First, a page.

In another life, I was a journalist-reporter, columnist, and education editor-who won many awards: An Alicia Patterson Foundation Fellowship; an Ohio State University Kiplinger Public Affairs Journalism Fellowship; First and Second Place Best Religion Reporting, and Best Social Justice Reporting (editor)/Ohio Society of Professional Journalists; Two First Place Women in Communications prizes (editor); Best Commentary (nomination)/National Association of Black Journalists; and a Virginia Center for the Creative Arts Fellowship. I’ve done some ghost writing, and I wrote a memoir, now in paperback, second edition: Do I Dare Disturb the Universe? From the Projects to Prep School.
I have a warm, sweet husband who is a strict coach and Ray of sunshine. He can outread me any day.
Some day soon, I hope to have a published novel for him to read, as well as a collection of essay/short stories, and maybe a screen-story or two.
So much creativity, so many beautiful written and spoken words, what new forms will emerge? I wonder.
I am a graduate of Smith College and studied in the MFA program at Old Dominion University, and the Writer’s Path at Southern Methodist University.
Jennifer Maritza McCauley teaches and writes in Columbia, Missouri. She is also a doctoral candidate at the University in Missouri in creative writing, with an interest in African-American and Afro-Latino literature, and Contest Editor at The Missouri Review. She has received creative writing fellowships from Sundress Academy of the Arts, CantoMundo and the Knight Foundation. Her work appears in editions of Vassar Review, Columbia Journal, Passages North, Jabberwock Review, Split this Rock’s “Poem of the Week” and Puerto del Sol, amongst other outlets. Her full-length poetry collection SCAR ON/SCAR OFF will be published by Stalking Horse Press in fall 2017.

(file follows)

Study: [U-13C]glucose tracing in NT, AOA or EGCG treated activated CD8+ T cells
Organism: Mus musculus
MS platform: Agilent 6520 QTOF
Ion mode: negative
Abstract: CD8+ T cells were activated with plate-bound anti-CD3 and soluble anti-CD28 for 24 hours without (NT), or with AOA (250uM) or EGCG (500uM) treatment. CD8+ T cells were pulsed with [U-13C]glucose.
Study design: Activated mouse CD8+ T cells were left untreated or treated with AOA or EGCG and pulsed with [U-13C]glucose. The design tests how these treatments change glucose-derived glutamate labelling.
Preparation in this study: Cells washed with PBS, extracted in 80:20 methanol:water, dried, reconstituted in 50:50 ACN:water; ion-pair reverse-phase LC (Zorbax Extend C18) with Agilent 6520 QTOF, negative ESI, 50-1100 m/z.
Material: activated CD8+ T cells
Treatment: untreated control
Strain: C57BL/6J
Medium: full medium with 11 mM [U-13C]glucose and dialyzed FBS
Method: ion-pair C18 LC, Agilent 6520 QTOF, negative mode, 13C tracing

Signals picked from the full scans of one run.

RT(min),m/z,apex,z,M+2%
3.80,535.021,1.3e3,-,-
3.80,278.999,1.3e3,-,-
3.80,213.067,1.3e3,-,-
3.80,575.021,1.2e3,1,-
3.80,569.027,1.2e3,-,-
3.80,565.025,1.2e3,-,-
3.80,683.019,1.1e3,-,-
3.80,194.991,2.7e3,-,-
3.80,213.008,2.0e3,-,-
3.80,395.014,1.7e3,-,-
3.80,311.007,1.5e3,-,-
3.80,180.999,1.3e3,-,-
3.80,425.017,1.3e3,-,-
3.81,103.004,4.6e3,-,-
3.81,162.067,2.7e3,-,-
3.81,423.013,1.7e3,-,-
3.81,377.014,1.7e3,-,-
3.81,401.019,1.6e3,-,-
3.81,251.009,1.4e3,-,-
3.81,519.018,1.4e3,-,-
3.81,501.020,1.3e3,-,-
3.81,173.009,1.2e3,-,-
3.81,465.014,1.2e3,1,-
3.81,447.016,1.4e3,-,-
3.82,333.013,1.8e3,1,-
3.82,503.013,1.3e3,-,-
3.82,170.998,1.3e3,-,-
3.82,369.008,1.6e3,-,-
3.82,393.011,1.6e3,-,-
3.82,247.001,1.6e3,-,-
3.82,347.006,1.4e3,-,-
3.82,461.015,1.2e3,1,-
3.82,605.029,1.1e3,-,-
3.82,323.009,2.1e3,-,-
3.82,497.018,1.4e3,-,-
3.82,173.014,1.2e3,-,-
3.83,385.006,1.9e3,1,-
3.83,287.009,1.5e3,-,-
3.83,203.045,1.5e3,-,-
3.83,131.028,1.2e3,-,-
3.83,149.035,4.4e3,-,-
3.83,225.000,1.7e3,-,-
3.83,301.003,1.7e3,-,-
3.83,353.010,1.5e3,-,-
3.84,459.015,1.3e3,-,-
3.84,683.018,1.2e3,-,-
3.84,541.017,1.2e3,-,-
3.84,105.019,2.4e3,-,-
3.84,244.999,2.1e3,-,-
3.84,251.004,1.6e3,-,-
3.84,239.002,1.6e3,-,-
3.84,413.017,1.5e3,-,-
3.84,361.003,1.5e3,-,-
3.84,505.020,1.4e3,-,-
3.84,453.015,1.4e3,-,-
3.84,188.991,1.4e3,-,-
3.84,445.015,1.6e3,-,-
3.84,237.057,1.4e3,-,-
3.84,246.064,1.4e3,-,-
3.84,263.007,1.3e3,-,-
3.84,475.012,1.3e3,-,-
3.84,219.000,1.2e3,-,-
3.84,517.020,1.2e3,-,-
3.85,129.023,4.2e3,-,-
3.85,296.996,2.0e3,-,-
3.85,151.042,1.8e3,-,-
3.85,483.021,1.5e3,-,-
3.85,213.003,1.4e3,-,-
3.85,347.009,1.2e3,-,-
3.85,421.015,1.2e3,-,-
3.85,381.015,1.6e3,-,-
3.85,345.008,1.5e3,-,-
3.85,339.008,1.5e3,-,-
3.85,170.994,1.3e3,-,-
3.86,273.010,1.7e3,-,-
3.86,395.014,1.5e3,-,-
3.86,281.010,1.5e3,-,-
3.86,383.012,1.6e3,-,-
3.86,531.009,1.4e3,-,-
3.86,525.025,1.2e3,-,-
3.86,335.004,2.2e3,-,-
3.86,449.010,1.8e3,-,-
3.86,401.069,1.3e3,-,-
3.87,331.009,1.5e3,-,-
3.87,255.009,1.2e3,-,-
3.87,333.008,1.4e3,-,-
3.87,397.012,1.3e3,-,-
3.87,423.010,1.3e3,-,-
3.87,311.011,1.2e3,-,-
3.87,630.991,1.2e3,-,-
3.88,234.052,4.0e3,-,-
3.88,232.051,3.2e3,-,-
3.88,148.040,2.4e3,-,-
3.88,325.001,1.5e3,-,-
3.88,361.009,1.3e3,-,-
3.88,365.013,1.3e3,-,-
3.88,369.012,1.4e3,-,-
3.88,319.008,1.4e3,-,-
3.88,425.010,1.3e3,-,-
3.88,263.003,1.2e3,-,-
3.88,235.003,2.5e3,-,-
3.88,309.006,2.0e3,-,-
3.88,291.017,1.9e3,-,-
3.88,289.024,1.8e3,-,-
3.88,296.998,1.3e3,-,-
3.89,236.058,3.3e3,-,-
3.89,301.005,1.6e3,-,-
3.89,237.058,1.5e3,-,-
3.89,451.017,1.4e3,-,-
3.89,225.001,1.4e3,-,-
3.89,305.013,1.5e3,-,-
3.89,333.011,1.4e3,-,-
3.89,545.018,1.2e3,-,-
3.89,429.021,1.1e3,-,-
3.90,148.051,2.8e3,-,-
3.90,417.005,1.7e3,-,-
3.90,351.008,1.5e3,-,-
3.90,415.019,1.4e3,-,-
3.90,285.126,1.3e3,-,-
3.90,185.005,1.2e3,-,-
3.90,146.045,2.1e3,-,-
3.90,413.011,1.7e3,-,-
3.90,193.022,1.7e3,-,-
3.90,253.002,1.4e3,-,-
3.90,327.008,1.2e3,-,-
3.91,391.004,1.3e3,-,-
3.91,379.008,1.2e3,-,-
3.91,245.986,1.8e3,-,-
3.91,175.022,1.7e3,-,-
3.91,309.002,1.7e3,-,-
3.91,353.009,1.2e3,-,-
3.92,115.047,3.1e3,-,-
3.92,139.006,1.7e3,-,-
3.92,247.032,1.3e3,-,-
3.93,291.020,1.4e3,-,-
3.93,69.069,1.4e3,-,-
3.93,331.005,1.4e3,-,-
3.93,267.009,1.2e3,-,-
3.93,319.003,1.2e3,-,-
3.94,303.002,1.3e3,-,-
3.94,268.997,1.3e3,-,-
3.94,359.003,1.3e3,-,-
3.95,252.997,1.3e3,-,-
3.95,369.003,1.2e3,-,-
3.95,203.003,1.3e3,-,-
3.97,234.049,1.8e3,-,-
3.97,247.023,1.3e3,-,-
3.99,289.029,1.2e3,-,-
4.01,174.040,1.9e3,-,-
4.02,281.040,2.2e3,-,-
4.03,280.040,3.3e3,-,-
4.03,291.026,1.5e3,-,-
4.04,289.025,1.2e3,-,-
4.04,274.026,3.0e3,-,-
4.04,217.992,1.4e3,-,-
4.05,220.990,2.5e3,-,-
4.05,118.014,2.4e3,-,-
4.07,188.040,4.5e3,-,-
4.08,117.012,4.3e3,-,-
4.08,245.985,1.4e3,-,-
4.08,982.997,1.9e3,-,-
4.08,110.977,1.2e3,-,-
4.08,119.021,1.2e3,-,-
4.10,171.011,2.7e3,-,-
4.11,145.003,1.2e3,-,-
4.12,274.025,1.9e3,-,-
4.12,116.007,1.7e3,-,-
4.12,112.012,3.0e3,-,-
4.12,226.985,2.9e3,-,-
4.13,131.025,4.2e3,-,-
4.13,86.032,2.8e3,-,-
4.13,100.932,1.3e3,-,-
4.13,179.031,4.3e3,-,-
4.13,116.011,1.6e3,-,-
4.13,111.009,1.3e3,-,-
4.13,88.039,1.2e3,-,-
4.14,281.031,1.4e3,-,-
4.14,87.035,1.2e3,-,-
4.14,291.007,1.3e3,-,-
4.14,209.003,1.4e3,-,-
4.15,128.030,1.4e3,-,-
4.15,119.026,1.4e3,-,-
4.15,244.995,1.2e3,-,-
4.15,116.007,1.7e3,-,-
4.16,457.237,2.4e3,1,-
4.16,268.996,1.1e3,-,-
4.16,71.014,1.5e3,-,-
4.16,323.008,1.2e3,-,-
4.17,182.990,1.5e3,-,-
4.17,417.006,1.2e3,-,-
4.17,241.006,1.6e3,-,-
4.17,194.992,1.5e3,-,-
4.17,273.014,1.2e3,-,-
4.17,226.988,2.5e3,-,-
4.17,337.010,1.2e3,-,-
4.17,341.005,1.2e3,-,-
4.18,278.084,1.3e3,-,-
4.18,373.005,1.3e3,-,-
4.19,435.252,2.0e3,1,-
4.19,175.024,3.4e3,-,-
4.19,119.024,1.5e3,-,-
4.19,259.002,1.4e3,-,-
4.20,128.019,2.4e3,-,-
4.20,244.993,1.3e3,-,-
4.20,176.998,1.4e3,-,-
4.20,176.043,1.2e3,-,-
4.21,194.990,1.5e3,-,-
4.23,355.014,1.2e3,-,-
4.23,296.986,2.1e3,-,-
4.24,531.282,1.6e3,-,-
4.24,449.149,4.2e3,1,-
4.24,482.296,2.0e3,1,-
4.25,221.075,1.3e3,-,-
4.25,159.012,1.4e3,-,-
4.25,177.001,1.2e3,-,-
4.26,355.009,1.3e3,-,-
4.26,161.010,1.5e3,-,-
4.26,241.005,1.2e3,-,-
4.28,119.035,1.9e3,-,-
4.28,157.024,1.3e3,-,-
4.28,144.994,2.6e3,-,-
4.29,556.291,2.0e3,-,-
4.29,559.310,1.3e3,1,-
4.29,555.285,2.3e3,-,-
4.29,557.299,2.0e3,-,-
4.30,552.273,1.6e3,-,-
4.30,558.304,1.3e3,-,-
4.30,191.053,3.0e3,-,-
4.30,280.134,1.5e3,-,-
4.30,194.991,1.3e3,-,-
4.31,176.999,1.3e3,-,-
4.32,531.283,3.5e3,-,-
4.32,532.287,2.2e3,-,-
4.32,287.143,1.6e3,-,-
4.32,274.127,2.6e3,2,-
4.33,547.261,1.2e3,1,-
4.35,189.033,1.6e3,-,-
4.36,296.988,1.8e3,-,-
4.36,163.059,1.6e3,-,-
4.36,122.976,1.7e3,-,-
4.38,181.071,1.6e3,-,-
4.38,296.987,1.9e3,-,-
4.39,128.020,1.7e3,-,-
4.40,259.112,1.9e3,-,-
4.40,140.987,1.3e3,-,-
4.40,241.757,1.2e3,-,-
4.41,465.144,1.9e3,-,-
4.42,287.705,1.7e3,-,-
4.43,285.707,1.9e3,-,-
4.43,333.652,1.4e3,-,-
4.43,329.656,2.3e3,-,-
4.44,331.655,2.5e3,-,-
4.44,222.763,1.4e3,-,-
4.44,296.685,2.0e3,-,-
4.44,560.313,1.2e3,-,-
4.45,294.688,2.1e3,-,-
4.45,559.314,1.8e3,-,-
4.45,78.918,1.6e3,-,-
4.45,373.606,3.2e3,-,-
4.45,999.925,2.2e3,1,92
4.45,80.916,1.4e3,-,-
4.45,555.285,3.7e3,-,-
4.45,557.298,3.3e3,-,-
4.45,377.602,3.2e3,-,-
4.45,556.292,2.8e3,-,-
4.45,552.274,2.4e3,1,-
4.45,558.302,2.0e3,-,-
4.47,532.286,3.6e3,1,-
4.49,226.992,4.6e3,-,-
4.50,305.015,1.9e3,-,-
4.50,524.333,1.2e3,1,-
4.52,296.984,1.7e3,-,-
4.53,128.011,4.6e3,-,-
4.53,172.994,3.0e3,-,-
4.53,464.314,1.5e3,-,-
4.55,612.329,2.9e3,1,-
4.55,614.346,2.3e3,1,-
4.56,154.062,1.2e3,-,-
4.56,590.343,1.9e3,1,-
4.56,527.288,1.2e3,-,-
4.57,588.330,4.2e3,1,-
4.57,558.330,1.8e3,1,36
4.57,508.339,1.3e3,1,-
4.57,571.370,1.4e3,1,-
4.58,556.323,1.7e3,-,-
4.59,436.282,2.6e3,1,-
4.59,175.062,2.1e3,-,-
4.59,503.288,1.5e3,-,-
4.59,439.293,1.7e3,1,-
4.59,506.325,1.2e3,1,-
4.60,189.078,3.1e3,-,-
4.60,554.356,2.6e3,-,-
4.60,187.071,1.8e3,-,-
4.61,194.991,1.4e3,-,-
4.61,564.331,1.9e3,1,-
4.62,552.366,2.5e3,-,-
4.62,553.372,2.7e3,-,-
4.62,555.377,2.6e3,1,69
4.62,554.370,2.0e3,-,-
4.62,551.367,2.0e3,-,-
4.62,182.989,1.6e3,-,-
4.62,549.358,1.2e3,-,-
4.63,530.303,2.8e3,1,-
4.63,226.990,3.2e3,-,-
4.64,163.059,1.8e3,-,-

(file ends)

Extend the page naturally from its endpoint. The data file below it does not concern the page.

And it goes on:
Janelle Poe is a multidisciplinary artist and City College of New York MFA student in creative writing, exploring the intersections of injustice and nuances of privilege and oppression. A DJ with degrees in international studies, Spanish, and fashion design, and nearly twenty years of life in New York City, the influence of her diverse experiences and travels is transparent in her writing as is her Black, feminist, and American identities. A VONA/Voices of Our Nation participant and coordinator of the CCNY MFA Reading Series, she is committed to building community among artists and creating opportunities to gather and share truth.